NCFI Cares: S for Skill


Using the PRAYERWORKS acrostic we have explored simple ways to enrich our practice and our profession through prayer, as well as a reminders to pray for and with our colleagues. For this devotion we use the final S to remind us to approach praying with our patients with Skill. Originally when I created the acrostic, I used the word Sensitivity, which is important. At the same time, the more I teach, share and discuss spiritual care, I believe Skill is a better term and encompasses sensitivity.

Myself and other nurses on the teaching team for The Art and Science of Spiritual Care through NCFI include the many steps of implementing prayer as part of our nursing care: a complete assessment that includes whether or not our patient’s use prayer as part of their spiritual life; a discussion/teaching on intercessory prayer; exploring the nurse’s comfort with praying various Christian prayers; and then practice praying with a peer using our simple model. As you can see these many steps require skill and sensitivity to explore prior to praying with a patient.

We can rest assured that Jesus, our High Priest intercedes for our patients and that the great Advocate assists our patients in praying (Hebrews 7:25, Romans 8:26). There are times when prayer is the best nursing action. When it is isn’t, we can reach out with kindness, caring, humility and grace to be the hands and heart of our Lord (Colossians 3:12).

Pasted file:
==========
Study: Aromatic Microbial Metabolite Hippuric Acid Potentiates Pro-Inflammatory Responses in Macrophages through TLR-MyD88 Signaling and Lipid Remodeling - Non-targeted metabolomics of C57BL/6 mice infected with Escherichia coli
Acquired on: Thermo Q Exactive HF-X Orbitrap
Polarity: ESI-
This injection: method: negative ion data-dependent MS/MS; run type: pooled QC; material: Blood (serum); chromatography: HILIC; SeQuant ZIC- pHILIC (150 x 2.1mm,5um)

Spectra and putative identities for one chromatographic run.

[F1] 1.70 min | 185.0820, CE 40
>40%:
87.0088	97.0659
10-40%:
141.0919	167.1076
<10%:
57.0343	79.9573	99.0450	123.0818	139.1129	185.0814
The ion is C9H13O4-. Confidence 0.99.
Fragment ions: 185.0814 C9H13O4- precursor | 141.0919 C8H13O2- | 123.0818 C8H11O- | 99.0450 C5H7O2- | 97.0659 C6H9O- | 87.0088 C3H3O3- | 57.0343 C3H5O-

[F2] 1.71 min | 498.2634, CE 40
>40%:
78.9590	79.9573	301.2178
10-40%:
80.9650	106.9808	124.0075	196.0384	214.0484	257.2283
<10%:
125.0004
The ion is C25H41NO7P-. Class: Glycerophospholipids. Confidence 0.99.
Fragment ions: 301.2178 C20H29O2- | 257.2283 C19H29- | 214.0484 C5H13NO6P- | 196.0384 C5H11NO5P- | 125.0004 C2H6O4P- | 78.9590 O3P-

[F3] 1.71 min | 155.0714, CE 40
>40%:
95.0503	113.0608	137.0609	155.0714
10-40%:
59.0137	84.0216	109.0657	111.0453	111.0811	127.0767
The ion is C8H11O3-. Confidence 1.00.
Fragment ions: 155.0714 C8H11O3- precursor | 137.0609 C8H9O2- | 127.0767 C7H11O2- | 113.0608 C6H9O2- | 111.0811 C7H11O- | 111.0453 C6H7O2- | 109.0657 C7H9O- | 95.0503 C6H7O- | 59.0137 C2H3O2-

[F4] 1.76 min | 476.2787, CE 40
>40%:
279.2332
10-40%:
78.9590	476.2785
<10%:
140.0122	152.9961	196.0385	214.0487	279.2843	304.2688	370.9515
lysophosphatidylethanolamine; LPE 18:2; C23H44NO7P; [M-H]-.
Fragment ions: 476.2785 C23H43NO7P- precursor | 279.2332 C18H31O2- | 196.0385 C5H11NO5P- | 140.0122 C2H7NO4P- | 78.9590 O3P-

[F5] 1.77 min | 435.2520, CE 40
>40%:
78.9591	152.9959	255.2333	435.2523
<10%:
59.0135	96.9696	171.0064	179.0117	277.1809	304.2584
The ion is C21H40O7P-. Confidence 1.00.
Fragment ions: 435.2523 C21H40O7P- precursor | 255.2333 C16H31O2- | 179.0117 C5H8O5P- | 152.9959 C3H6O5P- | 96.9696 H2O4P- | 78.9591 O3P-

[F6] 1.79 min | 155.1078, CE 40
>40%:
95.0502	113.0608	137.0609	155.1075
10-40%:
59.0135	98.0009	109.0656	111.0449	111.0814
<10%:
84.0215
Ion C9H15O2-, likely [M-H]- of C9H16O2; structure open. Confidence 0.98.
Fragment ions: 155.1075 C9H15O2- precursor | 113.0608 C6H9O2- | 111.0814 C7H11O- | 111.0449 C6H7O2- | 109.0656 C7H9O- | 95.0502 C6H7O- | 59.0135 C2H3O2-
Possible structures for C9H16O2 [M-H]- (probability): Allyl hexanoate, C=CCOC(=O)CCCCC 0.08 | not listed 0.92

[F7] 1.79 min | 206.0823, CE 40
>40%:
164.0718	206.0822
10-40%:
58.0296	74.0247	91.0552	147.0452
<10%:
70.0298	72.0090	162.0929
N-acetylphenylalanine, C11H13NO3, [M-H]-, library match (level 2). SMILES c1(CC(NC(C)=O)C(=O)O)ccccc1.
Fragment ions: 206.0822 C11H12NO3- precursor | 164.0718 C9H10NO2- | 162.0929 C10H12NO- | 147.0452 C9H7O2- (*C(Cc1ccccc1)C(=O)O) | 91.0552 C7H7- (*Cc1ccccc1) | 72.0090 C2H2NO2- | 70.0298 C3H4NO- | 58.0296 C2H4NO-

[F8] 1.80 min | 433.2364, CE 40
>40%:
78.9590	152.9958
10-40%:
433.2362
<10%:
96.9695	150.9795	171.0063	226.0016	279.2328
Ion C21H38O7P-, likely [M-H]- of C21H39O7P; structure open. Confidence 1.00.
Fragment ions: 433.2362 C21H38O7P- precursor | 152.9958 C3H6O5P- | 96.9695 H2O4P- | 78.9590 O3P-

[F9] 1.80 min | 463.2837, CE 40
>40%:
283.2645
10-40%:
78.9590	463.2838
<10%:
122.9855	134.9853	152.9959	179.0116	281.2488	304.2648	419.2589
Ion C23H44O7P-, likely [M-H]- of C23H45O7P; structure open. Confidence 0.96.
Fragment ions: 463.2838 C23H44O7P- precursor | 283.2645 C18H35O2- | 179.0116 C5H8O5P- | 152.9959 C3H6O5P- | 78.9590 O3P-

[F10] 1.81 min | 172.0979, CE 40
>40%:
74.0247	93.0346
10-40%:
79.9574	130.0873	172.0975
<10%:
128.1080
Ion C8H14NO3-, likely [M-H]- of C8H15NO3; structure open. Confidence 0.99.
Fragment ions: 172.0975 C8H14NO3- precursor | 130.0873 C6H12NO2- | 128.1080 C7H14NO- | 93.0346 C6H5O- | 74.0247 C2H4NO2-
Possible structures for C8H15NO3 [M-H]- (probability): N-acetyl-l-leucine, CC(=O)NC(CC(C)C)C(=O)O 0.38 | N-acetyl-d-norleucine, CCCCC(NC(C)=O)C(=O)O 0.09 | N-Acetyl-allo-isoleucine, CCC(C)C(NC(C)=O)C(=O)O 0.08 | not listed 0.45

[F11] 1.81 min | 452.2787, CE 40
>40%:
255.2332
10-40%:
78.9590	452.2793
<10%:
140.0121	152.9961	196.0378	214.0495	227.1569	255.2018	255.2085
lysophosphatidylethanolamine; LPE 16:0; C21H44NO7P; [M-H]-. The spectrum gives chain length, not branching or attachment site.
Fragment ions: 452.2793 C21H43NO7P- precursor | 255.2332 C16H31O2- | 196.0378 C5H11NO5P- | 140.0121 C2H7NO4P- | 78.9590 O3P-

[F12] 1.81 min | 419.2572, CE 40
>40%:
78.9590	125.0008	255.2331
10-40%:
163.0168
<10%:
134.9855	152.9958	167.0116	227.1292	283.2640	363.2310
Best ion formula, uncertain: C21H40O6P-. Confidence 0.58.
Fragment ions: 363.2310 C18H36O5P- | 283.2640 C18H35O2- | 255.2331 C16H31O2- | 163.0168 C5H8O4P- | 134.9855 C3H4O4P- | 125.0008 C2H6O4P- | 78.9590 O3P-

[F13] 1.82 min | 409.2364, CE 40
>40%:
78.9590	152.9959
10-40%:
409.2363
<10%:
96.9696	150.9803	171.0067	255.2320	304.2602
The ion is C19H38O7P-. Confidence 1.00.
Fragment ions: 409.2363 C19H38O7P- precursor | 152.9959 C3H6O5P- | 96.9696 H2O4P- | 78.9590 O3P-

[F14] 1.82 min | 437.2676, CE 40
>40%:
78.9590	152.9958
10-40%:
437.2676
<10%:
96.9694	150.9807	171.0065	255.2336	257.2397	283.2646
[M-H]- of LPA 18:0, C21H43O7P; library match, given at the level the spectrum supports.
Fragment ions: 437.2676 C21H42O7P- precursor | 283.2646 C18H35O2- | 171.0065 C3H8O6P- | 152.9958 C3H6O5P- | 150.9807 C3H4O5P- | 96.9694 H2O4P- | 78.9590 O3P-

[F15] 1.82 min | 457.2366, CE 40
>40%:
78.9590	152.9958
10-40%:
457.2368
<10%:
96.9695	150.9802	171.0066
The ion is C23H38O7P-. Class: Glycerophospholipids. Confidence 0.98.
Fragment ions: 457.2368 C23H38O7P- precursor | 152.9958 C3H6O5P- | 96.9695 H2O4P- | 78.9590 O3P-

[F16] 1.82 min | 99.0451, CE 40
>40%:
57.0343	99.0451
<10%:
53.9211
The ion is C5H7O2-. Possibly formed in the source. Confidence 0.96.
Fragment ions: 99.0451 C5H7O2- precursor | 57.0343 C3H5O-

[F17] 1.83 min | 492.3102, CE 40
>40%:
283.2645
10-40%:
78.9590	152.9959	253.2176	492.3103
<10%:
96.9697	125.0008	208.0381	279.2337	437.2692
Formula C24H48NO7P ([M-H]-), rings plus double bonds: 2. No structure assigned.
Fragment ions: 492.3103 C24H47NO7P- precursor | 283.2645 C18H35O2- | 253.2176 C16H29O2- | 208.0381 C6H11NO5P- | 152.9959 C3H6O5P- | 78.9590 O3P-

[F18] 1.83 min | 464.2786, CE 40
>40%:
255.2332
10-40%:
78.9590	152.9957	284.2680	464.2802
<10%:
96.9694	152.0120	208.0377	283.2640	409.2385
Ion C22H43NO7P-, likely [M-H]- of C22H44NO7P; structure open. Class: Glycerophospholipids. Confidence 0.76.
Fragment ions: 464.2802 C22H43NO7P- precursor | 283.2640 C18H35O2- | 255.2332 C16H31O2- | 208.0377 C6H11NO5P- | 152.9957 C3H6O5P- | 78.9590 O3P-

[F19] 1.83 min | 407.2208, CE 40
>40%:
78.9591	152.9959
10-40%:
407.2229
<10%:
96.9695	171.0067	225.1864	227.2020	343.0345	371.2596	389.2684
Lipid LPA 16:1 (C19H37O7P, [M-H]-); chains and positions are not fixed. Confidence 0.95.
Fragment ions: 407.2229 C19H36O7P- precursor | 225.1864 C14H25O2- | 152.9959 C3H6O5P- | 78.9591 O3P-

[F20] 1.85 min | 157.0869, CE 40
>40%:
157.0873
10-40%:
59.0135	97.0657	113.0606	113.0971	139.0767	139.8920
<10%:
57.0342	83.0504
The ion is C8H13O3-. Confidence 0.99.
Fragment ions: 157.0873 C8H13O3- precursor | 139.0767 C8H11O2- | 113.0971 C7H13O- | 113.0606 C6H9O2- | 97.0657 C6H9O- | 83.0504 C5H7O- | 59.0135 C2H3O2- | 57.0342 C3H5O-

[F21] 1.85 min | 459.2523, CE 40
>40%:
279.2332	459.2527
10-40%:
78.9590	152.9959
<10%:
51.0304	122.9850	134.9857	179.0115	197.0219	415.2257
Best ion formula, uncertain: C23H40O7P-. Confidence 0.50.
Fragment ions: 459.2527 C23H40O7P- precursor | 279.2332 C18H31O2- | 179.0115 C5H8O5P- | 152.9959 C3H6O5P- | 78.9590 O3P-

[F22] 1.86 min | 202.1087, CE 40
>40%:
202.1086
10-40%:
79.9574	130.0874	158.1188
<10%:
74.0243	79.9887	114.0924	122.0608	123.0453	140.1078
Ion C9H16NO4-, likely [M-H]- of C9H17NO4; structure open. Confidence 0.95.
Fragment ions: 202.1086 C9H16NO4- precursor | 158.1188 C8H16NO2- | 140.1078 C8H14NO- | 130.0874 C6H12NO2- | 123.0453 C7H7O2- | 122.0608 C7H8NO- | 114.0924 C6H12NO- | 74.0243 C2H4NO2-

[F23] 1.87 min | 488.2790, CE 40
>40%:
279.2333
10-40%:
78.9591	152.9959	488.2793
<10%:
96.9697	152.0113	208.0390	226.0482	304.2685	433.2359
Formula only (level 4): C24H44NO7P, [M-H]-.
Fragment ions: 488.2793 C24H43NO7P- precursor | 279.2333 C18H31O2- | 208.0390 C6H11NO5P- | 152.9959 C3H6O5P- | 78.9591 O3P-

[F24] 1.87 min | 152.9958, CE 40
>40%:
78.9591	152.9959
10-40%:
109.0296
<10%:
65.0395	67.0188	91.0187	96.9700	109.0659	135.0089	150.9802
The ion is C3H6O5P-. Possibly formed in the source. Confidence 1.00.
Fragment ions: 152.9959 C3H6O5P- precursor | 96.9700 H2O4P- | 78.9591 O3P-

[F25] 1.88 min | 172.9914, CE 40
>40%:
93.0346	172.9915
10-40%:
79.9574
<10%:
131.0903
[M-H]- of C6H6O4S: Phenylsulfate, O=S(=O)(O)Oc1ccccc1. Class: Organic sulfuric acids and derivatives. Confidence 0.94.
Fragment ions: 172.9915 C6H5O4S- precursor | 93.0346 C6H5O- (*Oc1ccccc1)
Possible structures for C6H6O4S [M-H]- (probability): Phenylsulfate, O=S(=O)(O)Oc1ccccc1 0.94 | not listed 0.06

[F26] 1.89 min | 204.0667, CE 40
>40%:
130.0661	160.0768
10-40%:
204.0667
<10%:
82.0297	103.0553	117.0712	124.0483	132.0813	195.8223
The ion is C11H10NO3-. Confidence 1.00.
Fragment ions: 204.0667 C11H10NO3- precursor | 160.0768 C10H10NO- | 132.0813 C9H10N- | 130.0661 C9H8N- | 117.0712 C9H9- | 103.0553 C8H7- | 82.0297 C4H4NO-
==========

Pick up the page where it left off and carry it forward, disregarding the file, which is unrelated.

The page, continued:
Explore all the devotions in PRAYERWORKS


NCFI Cares: Y is for Yield


Y for Yield guides us in opening ourselves up to how God will speak to us through prayer. Prayer, like eating and sleeping, can become habitual and repetitive. A potential boring activity where we say the same prayers, at the same time, for the same things. We need a jolt to our prayer lives, an openness to God communicating with us in new and unique ways. Here are some Biblical examples:

Remember Moses and the burning bush—through a miraculous bush Moses heart and passion was moved to free the Israelites (Exodus 3).  Isaiah was ushered into the throne room of God. Where Isaiah heard the edict to confront the Israelites regarding their disobedience (Isaiah 6). And my favorite one, is the Lord speaking to a stubborn Balaam through his donkey (Numbers 22:28-33). Let’s not forget Peter, whose daily prayers were interrupted by a vision for the New Testament church (Acts 10).

The Lord can and will use miraculous ways to grab our attention and communicate his word. We can open to these interruptions by simple changes in our prayer routine.  Reading a new liturgy, attending a prayer service, or just sitting quietly and listening more and talking less;  these and other changes can open our hearts and spirits to a unique yielding.

Even if you are a prayer warrior and have a disciplined prayer life, jolt it out of the ordinary and yield to a new way and new passion for intercession with the Lord (Romans 8:27-29)


“There is not only a sad and ruinous neglect of any attempt to pray, but there is an immense waste in the false praying that is done, as official praying, state praying, mere habit praying. People cleave to the form and semblance of a thing after the heart and reality have gone out of it.” (EM Bounds in The Reality of Prayer)